SportsEvents Magazine

JUN 2018

SportsEvents is edited for those who plan tournaments or other sports events.

Issue link: https://sportsevents.epubxp.com/i/995312

Contents of this Issue

Navigation

Page 19 of 67

June 2018 20 www.sportseventsmagazine.com for a particular event, many times media members appreciate a quick text or email reminder," she said. Use Social Media To Your Advantage Many sports commissions and CVBs are active on social media yet willing to experiment with new techniques. The available platforms allow for various groups – journalists, business leaders and locals in the community – to be reached easily. Christian Schroeder, director of conven- tion sales and services for Visit Winston-Sa- lem, said social media is key for its ability to not only provide information but also to connect with media. "Establishing a hashtag for the event, which incorporates our destination and/or making sure our destination hashtags are provided to media, is a great way to follow conversations and engage with journalists," he said. More than that, social media offers the opportunity for experimentation with promotional techniques without signifi- cant financial investment. Dorrough, in coastal Alabama, is interested in exploring Facebook Live and video content devel- opment to establish herself as a greater asset to the media. Snohomish County's Dunn is looking to follow the lead of sports commissions turning to LinkedIn as a way to reach the business community, as well as others involved in sports. Expand Your Network Thanks to newer tools such as social media and effec- tive standbys such as word of mouth, it's possible to promote events to audiences beyond what the media can reach. Dunn often speaks at Chamber and Rotary luncheons as a way to connect with businesses and business leaders about events the area is hosting. "Being able to talk to people when they are listening to you and able to ask questions is one of the most effective promotion strategies," she said. "It gives the personal touch." For Houston's Burke, leveraging per- sonal relationships is an asset to getting coverage. "We also have a full-time person on our team that worked for Fox Sports for 21 years and her job is to jump on talk radio to talk with the guys she's known for years about whatever events we have coming up or work with our professional sports leagues to maximize marketing opportuni- ties," she said. Get Creative Increasing awareness of events for the benefit of media coverage can call for a little creativity. Miami County's Stewart said the CVB creates smaller events that lead up to a main one that "generate excitement and create additional exposure." For example, a whiskey and donuts fund- raiser event was held at a local distillery for its partner, Be the Match: The National Marrow Donor Program. A competition among area donut shops was held during the Troy Strawberry Festival (which draws more than 200,000 people annually) to select the special glazed donut for the Tour de Donut bicycle challenge on Aug. 25. "These pre-events created opportunities for us to generate excitement and promote our main event to large captive audiences," Stewart said. In Winston-Salem, Schroeder said the CVB works with various event organizers to create and produce promotional signage – pole banners, overpass banners and floor and/or window clings – throughout the city to reach the community and welcome visitors and athletes. The Results There is no singular method for getting great event publicity, according to sports commissions and CVBs, but once you get it, it can pay dividends for years to come. In Snohomish County, Dunn said people are still talking about the 2017 USA Curling Nationals after a local newspaper reporter with The Daily Herald in Everett, Wash., prominently covered every aspect of the sport during the 10-day event. The 2017 Bassmaster Classic hosted held in Houston received print and television coverage due to the unique setup of the event – it was held in an MLB stadium for the first time in history – and it had a compelling local angle. A "Get Hooked on Fishing" program, sponsored by Shell, brought in 850 kids from 17 inner-city elementary schools to the event to learn how to fish from the pros. "Each child went home with a fishing pole and map of where they might be able to fish near their home," Burke said. "All of this was possible because we had a major spon- sor cover costs and it was heavily reported locally." Though the challenges to getting event publicity may seem greater than ever, it's not impossible. "We're competing against more news," said Dunn. "But you can over- come that by having a compelling story." n t GAME Plan 5 4 3 Television interviews prior to the Houston Sports Awards. Harris County - Houston Sports Authority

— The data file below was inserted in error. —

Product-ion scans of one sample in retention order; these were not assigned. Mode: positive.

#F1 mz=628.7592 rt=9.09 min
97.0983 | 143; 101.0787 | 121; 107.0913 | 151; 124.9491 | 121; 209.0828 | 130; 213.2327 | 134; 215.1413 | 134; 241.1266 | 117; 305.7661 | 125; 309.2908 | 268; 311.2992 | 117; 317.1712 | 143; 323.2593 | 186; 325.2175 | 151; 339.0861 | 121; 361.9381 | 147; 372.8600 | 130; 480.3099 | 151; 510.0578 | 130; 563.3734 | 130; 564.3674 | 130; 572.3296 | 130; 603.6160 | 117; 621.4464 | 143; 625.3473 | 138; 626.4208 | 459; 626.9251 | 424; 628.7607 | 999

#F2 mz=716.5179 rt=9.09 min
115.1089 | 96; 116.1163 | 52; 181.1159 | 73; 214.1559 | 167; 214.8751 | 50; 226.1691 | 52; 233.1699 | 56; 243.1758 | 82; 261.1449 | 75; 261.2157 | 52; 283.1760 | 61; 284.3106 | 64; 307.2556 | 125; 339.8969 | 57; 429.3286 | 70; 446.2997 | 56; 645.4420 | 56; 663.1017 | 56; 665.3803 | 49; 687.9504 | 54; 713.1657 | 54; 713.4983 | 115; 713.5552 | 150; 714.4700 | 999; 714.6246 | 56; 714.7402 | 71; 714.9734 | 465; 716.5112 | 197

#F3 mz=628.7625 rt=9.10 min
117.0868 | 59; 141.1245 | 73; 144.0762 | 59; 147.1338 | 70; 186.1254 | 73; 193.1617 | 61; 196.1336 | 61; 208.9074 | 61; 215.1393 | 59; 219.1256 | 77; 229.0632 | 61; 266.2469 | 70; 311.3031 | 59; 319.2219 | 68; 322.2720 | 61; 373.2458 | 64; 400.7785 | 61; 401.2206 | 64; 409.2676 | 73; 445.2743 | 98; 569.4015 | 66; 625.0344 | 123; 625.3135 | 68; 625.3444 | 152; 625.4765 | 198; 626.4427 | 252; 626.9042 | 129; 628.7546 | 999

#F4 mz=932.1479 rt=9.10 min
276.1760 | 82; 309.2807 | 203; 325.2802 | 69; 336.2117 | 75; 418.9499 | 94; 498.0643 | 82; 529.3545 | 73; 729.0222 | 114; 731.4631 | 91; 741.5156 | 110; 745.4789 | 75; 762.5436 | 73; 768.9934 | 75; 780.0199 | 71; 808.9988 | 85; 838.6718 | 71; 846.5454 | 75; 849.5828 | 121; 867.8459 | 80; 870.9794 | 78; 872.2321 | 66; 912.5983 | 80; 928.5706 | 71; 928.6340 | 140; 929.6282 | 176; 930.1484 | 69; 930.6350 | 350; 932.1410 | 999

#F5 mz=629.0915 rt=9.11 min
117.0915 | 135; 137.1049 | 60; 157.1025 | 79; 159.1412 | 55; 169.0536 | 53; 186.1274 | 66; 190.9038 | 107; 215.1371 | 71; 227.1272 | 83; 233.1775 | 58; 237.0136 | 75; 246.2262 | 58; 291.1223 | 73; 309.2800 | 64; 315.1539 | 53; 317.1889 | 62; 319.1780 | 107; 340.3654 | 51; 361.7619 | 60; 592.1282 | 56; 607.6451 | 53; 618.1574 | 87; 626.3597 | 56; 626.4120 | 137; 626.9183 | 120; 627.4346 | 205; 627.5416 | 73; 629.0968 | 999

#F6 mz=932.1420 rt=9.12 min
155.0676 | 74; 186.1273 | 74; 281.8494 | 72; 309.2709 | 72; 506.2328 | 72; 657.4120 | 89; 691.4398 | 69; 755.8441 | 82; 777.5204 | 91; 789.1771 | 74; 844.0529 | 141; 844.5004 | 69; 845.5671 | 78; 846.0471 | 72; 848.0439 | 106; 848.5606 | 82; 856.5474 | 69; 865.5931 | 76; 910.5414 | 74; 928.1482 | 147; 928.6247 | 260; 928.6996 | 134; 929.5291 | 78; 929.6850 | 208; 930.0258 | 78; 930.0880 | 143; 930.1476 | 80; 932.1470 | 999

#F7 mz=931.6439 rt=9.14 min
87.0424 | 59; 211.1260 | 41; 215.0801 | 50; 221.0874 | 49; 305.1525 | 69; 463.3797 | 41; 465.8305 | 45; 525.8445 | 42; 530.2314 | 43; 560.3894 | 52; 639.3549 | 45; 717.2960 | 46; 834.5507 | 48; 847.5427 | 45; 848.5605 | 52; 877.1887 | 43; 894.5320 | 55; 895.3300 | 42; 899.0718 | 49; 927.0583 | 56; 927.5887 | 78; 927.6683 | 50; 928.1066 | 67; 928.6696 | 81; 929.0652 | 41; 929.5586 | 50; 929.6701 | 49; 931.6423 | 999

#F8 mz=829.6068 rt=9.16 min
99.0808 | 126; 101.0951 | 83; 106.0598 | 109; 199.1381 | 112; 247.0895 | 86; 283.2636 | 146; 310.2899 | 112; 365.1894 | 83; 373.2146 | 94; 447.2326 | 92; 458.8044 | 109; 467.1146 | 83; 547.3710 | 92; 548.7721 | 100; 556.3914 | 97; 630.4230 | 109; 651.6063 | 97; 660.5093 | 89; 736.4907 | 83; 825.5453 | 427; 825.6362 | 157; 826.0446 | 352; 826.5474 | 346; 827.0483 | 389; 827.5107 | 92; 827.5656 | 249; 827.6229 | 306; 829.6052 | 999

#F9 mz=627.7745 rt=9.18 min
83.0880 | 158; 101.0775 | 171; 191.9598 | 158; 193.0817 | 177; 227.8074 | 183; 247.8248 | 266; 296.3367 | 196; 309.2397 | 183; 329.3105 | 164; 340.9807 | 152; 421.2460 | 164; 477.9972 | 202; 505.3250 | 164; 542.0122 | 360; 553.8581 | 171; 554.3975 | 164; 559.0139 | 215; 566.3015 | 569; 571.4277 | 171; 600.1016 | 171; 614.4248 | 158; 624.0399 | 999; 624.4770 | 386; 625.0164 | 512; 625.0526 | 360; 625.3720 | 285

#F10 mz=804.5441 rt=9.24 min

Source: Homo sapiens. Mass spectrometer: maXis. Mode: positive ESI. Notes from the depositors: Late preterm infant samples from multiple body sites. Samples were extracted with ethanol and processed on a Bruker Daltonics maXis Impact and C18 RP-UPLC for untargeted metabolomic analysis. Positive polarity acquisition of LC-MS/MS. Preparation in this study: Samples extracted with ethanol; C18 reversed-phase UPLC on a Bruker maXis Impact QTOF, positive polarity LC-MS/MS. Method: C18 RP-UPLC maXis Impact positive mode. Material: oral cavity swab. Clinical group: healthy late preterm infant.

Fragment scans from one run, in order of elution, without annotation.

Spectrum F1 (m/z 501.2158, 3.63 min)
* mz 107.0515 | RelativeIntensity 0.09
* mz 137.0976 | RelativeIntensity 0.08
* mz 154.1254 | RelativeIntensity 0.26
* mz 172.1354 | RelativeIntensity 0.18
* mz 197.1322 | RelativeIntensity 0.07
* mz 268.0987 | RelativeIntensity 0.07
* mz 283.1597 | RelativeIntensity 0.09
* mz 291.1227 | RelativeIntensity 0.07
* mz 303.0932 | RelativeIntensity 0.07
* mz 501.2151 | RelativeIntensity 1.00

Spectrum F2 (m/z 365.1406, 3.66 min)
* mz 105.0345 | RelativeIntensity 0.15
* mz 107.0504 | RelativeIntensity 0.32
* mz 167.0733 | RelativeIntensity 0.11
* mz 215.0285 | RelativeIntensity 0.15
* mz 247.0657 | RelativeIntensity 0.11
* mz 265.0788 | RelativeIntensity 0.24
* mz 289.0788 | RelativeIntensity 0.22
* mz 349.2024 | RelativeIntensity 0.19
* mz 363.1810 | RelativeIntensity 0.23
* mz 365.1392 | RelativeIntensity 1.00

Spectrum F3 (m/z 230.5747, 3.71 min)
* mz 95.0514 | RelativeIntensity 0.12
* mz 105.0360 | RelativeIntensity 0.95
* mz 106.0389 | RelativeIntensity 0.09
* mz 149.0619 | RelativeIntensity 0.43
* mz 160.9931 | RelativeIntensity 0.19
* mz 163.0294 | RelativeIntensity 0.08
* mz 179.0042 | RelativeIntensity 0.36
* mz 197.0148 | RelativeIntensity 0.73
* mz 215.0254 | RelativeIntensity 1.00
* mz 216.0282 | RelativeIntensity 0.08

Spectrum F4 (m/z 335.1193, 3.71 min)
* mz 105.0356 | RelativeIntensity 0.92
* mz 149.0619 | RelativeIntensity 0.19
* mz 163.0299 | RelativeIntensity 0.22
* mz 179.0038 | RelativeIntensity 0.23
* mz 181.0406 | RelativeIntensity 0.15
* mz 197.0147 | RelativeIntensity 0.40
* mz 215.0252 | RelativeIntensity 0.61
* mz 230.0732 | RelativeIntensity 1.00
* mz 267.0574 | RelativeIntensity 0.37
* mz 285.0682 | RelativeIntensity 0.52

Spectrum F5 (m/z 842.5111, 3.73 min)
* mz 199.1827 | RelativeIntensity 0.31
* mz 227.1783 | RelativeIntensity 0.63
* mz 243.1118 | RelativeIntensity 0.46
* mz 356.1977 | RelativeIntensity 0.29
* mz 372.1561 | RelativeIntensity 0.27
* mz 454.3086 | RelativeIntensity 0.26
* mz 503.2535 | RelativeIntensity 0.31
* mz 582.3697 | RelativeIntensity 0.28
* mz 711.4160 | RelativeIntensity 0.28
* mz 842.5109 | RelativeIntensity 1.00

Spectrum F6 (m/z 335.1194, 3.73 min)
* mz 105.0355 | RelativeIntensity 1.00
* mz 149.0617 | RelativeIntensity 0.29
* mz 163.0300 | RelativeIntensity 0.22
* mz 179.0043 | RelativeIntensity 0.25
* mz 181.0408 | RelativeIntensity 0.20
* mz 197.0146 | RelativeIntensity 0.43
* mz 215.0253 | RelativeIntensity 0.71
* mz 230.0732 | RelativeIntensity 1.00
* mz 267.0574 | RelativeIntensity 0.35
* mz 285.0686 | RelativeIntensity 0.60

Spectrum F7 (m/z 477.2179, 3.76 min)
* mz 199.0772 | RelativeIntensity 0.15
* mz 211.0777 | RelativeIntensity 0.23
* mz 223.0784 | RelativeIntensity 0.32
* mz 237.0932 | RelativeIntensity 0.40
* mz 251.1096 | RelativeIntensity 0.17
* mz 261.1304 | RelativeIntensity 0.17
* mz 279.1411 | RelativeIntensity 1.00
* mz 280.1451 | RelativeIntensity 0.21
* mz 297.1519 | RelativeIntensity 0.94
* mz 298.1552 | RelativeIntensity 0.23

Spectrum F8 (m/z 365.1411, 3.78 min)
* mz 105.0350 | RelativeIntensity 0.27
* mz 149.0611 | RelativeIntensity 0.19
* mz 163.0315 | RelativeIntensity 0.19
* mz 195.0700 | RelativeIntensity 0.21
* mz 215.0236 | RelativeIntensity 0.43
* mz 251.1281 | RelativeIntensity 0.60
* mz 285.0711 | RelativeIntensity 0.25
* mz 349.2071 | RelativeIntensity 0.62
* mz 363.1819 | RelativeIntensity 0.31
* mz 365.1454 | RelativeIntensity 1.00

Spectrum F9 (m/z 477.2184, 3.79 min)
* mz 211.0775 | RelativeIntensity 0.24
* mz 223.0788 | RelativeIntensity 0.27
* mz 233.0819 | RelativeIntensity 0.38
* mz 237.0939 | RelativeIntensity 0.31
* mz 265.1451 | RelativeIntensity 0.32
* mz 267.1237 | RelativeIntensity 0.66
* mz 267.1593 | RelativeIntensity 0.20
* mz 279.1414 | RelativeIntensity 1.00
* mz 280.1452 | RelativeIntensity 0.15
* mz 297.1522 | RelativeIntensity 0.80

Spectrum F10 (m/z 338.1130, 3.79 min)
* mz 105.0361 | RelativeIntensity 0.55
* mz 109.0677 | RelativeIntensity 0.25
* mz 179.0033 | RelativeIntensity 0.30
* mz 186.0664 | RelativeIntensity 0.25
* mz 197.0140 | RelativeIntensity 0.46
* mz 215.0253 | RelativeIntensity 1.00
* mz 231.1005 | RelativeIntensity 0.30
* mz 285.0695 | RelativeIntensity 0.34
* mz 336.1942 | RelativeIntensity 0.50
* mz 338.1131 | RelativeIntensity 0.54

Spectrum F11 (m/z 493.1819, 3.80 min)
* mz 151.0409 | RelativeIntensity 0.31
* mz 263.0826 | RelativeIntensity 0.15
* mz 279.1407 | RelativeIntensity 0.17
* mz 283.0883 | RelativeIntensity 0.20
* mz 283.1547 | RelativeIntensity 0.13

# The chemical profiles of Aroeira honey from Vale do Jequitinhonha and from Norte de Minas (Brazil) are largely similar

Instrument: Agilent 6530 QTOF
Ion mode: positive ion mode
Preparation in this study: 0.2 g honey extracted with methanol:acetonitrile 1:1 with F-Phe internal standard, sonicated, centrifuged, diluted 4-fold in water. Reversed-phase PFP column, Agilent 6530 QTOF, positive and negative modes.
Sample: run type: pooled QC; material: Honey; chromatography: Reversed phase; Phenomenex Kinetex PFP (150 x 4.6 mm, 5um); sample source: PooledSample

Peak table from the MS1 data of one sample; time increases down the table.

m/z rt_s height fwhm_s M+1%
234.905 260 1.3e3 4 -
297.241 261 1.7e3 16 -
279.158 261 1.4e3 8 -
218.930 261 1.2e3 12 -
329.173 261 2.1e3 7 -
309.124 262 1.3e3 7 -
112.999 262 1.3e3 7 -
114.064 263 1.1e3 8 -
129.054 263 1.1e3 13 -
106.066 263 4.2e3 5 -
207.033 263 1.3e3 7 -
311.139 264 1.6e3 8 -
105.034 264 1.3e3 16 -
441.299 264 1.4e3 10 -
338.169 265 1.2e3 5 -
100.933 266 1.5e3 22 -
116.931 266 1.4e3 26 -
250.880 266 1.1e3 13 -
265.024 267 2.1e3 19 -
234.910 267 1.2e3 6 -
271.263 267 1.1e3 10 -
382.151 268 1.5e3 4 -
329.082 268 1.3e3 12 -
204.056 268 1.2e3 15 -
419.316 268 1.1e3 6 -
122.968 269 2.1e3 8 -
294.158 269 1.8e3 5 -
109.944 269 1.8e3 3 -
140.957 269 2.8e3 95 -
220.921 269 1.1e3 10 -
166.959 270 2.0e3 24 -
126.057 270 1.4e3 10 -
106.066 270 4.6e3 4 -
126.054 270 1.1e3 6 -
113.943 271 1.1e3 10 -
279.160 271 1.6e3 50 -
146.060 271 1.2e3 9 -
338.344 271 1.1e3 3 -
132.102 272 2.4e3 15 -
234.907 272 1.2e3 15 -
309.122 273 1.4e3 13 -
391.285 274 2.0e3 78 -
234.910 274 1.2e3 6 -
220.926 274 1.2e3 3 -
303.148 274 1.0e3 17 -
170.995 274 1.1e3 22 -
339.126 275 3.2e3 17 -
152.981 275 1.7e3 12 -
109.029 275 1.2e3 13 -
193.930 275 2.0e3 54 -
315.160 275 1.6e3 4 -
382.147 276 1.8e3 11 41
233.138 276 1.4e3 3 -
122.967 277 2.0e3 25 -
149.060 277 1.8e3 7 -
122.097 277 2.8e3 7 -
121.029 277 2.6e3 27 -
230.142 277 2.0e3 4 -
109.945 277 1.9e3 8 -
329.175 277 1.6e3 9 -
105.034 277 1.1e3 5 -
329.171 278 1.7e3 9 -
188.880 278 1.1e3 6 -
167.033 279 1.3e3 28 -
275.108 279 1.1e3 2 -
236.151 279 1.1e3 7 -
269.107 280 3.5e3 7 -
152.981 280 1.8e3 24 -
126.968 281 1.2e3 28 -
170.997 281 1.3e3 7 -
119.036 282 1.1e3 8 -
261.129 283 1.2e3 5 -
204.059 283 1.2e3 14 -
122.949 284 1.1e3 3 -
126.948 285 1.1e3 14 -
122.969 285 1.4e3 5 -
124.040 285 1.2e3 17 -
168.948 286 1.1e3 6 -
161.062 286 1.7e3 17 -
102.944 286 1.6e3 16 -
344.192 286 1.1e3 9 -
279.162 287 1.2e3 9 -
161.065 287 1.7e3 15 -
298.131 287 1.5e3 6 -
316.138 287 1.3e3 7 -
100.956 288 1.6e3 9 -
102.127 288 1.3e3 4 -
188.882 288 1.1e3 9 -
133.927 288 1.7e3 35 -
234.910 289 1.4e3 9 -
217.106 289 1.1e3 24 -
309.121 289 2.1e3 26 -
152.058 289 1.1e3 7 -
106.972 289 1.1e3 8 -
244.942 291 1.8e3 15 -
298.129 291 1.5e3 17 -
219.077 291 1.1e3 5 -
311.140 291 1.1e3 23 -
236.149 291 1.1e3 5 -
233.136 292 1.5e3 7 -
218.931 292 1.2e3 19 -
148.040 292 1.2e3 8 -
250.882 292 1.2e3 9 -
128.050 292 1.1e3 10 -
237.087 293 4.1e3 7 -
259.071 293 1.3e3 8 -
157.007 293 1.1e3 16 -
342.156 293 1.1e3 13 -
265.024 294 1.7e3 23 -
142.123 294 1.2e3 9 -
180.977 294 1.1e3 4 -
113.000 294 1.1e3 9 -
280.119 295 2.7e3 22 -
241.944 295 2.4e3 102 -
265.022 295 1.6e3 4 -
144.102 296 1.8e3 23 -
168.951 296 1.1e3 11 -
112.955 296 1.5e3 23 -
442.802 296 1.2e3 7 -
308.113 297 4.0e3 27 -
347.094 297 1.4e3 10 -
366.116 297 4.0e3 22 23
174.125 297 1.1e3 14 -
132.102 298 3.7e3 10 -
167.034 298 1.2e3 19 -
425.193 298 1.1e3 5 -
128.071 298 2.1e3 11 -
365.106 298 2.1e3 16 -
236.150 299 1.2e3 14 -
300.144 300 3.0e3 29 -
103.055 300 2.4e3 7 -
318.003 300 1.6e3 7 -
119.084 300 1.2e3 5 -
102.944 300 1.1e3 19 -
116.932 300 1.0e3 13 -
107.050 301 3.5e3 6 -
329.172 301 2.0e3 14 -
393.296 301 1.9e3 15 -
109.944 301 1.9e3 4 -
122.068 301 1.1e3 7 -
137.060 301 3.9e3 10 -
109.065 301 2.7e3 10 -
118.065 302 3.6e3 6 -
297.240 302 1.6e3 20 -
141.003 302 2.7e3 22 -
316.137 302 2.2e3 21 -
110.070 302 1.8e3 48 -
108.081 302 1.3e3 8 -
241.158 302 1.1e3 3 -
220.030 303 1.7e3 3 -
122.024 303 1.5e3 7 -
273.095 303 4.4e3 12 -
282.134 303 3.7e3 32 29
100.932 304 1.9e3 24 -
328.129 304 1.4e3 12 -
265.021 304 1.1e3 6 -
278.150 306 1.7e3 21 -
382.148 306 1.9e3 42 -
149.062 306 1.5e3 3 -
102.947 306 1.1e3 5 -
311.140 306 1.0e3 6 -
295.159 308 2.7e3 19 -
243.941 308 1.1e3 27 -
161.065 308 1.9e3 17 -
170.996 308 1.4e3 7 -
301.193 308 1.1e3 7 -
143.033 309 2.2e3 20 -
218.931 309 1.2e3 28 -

Articles in this issue

Links on this page

Archives of this issue

view archives of SportsEvents Magazine - JUN 2018